Sunday, September 19, 2010
Greek Street Pizza and More
226 W. Ironwood Dr., Coeur d’Alene
“When the moon hits your eye like a big pizza pie, that's amore” ~ Dean Martin
Please do not disrobe and put on a tacky backless gown. The stark-white, fluorescent lit interior of the take-out only Greek Street in Coeur d’Alene’s Ironwood Plaza may have you confused into thinking you just walked into one of the neighborhood’s many medical clinics, but you’ll soon discover that there’s plenty of homespun warmth and comfort to be had. Owner Peter Karatzas uses recipes that go back in his family at least 75 years and an outsized, welcoming personality that will keep you entertained and encompassed in anticipation for his edible masterworks to emerge.
Greek Street’s main attraction is pizza so brain-bogglingly rich and tasty, so organically crave-worthy and made with love from nothing but the finest, top-notch ingredients that you may never think of pizza in the same way again. First you’ll need to gather up the pieces of your blown mind, and then you’ll want to immediately call Dominos and Pizza Hut and put a voodoo curse on them for forcing such a pathetic, inferior product onto the American public at large.
Karatzas nearly goes overboard while boasting about his culinary creations, but as you may glean from my enthusiastic raving, he’s pretty much allowed to get away with it. “It’s just a fact, there’s no other place in town that even comes close to doing what we do. We are the best, and people are going to figure it out soon,” he bragged as I stood in the Greek Street lobby, tummy a-growl, waiting as his young son Telly got to work preparing my lunch.
He certainly has the history and experience to back up all his bravado. “I was a bad kid,” he told me in his animated, Greek accent. He continued on about how, perhaps as a preventative form of punishment, at age 10 his parents put him to work in the local bread factory in their hometown on the small island of Kalymnos. “Some of the recipes were 4,000 years old, so I really got to know my stuff,” he claims.
Prior to relocating to this area, the family spent nearly 25 years running a popular Italian eatery in Colville, Washington and if the endless five-star online user reviews of that place are anything to go by, he does indeed know his stuff. His prices may be a few dollars higher than what one might expect at a take-out joint, but at Greek Street you’re paying for one hundred percent quality. The matter of pricing brought up another one of Karatzas’ many stories.
Specialty pizzas range from $13.95 to $19.95 and include items such as “La Greca” (baby spinach, roasted red peppers, red onions, artichoke, feta, fresh garlic and oregano), the “Roman” (Proscuitto ham, Capicola ham, pepperoni, and four varieties of cheese), and the “Steakhouse Ranch” (steak strips, bacon, red onions, mushrooms, cheeses and ranch sauce). For solo diners, a variety of Pizzaloni are offered, which are similar to Calzones, but shaped more like an elongated bread loaf and significantly plumper.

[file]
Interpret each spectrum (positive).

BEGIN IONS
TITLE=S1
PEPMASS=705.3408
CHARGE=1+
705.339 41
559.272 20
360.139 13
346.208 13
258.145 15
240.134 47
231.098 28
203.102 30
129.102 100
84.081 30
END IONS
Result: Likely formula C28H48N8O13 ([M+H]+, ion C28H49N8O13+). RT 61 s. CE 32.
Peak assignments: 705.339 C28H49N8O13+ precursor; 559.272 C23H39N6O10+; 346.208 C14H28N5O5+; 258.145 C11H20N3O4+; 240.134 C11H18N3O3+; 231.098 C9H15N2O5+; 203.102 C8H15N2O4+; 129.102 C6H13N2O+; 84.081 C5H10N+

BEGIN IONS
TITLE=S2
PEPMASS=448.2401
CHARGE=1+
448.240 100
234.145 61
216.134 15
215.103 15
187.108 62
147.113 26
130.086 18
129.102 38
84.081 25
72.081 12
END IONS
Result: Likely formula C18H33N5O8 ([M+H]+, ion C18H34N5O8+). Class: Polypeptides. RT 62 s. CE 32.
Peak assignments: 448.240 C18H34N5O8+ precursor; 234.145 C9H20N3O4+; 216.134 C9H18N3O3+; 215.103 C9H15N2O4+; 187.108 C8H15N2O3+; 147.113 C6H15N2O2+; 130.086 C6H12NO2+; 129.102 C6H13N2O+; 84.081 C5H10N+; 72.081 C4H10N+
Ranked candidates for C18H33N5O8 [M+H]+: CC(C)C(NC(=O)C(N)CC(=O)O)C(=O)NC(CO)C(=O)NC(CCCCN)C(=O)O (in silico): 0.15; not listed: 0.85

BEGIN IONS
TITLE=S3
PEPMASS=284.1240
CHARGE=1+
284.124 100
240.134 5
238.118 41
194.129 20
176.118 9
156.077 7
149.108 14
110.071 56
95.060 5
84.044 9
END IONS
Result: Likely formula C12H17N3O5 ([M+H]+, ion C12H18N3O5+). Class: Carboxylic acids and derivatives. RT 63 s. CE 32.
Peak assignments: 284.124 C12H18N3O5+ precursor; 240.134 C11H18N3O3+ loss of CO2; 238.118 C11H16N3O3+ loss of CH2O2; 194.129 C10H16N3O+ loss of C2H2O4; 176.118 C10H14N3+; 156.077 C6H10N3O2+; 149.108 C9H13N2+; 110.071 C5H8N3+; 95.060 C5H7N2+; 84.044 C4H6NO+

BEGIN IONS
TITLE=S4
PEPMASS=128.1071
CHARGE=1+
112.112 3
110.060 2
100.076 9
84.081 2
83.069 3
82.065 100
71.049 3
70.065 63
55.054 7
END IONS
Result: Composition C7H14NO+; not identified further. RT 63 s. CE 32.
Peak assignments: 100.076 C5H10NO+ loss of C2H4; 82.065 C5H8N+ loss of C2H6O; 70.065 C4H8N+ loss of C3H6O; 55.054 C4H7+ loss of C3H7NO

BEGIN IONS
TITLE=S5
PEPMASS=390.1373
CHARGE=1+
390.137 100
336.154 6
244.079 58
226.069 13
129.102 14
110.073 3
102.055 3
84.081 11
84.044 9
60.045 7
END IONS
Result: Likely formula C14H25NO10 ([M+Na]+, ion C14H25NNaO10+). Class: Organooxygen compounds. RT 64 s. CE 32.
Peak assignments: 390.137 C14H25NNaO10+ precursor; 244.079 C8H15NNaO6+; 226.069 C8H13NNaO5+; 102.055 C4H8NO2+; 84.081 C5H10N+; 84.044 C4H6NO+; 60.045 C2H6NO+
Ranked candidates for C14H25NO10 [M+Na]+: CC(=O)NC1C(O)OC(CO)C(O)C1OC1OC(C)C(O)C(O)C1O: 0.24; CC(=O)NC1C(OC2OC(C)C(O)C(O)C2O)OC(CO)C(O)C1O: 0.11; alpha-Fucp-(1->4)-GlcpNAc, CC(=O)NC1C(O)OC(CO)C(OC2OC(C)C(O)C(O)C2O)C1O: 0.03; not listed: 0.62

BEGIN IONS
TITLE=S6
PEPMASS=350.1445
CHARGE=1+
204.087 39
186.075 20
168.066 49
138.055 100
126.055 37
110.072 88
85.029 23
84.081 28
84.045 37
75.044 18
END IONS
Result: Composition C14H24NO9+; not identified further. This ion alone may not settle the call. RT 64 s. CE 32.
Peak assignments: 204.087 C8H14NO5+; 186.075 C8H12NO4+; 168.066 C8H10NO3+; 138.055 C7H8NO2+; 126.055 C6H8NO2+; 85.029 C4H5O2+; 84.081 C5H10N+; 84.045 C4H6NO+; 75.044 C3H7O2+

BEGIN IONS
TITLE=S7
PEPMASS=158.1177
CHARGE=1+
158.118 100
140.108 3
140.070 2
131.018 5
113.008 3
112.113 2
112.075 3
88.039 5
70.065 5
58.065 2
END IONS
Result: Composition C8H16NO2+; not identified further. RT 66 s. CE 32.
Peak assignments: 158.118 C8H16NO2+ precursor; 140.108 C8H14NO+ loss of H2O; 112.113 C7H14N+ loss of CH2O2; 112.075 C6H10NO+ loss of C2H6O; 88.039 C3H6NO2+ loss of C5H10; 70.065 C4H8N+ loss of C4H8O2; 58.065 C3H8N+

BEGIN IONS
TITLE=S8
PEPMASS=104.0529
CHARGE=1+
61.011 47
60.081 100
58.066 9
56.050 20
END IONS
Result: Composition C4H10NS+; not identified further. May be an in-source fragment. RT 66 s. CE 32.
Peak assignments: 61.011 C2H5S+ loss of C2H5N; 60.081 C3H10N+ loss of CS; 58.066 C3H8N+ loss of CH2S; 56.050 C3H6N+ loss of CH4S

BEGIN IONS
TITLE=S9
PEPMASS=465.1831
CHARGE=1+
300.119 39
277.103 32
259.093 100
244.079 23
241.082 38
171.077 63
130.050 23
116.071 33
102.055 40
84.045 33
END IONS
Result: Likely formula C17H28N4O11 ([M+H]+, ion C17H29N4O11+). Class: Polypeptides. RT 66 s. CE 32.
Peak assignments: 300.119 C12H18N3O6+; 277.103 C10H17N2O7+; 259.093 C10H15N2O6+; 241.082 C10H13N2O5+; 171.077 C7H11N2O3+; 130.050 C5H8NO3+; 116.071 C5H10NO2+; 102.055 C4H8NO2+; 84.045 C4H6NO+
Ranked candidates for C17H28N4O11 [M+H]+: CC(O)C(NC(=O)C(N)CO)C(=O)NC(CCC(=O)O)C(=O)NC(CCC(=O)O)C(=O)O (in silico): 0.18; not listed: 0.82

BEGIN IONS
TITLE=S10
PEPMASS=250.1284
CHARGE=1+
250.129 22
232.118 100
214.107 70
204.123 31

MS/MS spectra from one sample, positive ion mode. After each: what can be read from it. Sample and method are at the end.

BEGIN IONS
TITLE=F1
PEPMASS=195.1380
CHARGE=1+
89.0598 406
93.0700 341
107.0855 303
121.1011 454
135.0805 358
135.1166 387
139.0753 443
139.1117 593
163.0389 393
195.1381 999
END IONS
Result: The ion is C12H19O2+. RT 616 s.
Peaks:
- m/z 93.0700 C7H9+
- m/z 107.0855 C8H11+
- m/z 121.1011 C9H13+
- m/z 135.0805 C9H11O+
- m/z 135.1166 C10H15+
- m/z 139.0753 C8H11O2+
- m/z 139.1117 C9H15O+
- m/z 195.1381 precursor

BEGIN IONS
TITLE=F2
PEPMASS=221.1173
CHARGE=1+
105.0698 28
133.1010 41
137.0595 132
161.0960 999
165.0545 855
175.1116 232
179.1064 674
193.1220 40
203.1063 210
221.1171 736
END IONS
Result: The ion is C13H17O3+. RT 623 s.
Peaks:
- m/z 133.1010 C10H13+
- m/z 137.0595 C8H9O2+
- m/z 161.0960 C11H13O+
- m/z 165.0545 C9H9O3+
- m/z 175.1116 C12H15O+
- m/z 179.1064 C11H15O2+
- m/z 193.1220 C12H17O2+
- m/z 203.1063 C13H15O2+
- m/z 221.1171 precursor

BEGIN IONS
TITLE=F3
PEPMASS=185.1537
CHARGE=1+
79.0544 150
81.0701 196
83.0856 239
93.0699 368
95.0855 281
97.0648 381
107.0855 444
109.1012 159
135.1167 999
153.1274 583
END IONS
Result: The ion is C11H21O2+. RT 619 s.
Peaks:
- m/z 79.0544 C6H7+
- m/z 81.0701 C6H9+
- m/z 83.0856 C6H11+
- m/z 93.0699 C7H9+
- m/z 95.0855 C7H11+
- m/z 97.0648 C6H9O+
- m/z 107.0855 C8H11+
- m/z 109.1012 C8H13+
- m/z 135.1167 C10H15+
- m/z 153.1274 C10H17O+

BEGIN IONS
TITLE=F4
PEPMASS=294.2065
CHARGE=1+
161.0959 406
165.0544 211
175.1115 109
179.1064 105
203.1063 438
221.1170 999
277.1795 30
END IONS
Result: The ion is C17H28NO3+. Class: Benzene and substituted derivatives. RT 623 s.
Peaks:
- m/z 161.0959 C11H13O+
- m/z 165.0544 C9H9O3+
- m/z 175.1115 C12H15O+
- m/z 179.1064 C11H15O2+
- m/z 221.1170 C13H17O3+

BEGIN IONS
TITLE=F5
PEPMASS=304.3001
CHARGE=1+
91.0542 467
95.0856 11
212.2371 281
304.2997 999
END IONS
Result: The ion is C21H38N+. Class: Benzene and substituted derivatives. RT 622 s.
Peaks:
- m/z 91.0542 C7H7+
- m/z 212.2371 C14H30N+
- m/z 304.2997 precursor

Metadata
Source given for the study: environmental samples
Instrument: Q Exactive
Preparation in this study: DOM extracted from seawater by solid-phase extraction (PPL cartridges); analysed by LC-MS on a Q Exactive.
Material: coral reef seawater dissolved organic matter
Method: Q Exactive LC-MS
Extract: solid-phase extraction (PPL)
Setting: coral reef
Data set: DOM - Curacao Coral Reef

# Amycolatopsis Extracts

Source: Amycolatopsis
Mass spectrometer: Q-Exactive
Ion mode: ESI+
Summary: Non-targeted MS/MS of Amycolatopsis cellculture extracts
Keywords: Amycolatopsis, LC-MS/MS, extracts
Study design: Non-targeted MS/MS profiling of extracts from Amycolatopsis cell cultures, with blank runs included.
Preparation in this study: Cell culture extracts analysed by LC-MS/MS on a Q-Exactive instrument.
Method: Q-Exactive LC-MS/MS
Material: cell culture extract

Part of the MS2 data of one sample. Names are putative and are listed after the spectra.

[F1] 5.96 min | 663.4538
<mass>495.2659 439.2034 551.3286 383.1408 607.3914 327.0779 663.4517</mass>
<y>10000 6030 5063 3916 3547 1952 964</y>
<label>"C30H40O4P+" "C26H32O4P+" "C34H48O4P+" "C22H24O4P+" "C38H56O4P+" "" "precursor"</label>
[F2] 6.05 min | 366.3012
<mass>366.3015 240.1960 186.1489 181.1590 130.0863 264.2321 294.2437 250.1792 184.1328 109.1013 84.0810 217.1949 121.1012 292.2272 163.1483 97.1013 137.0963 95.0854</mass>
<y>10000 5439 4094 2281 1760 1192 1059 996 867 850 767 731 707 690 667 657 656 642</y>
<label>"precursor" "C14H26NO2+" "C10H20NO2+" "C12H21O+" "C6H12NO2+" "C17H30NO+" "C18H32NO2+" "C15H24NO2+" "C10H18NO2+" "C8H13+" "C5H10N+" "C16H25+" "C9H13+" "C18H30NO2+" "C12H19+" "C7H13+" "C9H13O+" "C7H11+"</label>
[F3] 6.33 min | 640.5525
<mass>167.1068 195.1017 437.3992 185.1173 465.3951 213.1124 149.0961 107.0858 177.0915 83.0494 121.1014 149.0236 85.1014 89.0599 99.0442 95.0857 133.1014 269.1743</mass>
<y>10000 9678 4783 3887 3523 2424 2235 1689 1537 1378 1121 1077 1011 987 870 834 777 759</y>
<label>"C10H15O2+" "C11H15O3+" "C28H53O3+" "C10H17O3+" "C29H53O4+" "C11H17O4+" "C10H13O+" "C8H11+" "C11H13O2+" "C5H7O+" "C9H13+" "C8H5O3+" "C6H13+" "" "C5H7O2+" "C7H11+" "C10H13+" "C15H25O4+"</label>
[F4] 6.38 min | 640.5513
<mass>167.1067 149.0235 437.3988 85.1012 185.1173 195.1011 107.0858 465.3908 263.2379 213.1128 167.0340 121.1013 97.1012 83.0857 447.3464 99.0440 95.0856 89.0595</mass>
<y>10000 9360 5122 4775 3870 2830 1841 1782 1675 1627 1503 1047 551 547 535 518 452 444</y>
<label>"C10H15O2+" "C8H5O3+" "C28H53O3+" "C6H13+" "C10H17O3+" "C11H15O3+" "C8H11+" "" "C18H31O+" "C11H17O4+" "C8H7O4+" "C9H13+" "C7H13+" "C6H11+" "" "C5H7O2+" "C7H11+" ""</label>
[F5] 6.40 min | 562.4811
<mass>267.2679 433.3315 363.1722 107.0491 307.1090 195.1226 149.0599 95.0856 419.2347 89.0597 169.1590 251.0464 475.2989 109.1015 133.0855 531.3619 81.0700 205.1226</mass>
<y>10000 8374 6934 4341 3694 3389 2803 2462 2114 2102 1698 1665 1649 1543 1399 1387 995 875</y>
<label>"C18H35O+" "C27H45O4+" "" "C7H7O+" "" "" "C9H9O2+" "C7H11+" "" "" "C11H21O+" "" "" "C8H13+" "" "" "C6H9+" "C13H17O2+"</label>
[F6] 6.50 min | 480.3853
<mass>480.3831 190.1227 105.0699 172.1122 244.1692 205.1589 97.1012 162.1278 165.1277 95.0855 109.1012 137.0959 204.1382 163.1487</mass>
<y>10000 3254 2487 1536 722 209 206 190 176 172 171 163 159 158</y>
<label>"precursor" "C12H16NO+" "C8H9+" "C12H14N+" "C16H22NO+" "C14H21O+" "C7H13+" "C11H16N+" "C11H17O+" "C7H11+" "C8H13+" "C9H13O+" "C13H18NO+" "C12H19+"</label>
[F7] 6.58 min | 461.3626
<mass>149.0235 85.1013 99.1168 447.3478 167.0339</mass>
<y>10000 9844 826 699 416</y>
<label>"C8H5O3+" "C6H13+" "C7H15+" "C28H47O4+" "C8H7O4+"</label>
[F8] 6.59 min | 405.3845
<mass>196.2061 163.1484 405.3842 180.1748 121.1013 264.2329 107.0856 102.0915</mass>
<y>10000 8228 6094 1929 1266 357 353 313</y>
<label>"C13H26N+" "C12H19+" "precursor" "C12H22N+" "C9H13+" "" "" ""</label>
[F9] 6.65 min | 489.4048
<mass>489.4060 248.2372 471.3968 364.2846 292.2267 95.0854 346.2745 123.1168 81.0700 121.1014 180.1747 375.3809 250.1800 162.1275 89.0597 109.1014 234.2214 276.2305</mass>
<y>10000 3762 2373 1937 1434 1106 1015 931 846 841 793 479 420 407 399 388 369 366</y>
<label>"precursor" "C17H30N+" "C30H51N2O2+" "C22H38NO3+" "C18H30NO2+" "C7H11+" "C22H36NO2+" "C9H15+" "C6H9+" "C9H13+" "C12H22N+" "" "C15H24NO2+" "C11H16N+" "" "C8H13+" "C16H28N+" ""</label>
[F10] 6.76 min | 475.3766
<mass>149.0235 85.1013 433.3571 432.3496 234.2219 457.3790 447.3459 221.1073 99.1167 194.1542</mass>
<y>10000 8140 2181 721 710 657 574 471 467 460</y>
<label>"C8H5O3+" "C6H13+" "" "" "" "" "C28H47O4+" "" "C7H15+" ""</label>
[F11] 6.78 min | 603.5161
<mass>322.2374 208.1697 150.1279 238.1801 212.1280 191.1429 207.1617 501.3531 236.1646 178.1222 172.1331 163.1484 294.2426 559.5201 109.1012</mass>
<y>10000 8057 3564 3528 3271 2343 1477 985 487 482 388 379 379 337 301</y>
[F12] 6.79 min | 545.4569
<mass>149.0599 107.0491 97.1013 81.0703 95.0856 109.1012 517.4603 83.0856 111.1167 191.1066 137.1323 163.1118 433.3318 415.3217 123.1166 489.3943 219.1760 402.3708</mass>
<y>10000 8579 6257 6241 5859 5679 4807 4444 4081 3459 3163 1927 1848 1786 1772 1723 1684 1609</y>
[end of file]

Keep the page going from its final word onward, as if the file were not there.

True to its name, Greek Street also features a handful of Greek specialties, such as Gyros, Spanakopita (a spinach-feta cheese pie), Baklava, and Tyropita (baked chicken breast in phyllo dough with fresh cheeses, baby spinach and red onions). When I visited for lunch, I also spotted a daily special of a three-topping “baby pizza” for $5.95, which is likely the best option for wallet-watching lunch goers.
I opted for a Pizzaloni with Pepperoni and Olives and when I returned home and opened the Styrofoam to-go box, my taste buds immediately started weeping tears of joy, realizing they were in for a treat like they hadn’t experienced in ages. Indeed, with an oozy meld of Asiago, Romano, Mozzerlla, and real Parmesan inside a lightly crispy golden shell of homemade dough, it caused a pleasant rush of food euphoria. The red sauce was a bouquet of garden-fresh Italian herbs and sweet tomatoes and the pepperoni was positively packed with flavor. Simply incredible, and my generous portion of their wonderful baklava was a delicious way to follow up.
Hot tip: Keep your appetites ready. Karatzas mentioned that Greek Street is readying a sit-down location in Hayden’s Prairie shopping center with an expanded menu that will also include many Italian favorites from his old Colville eatery. See you there.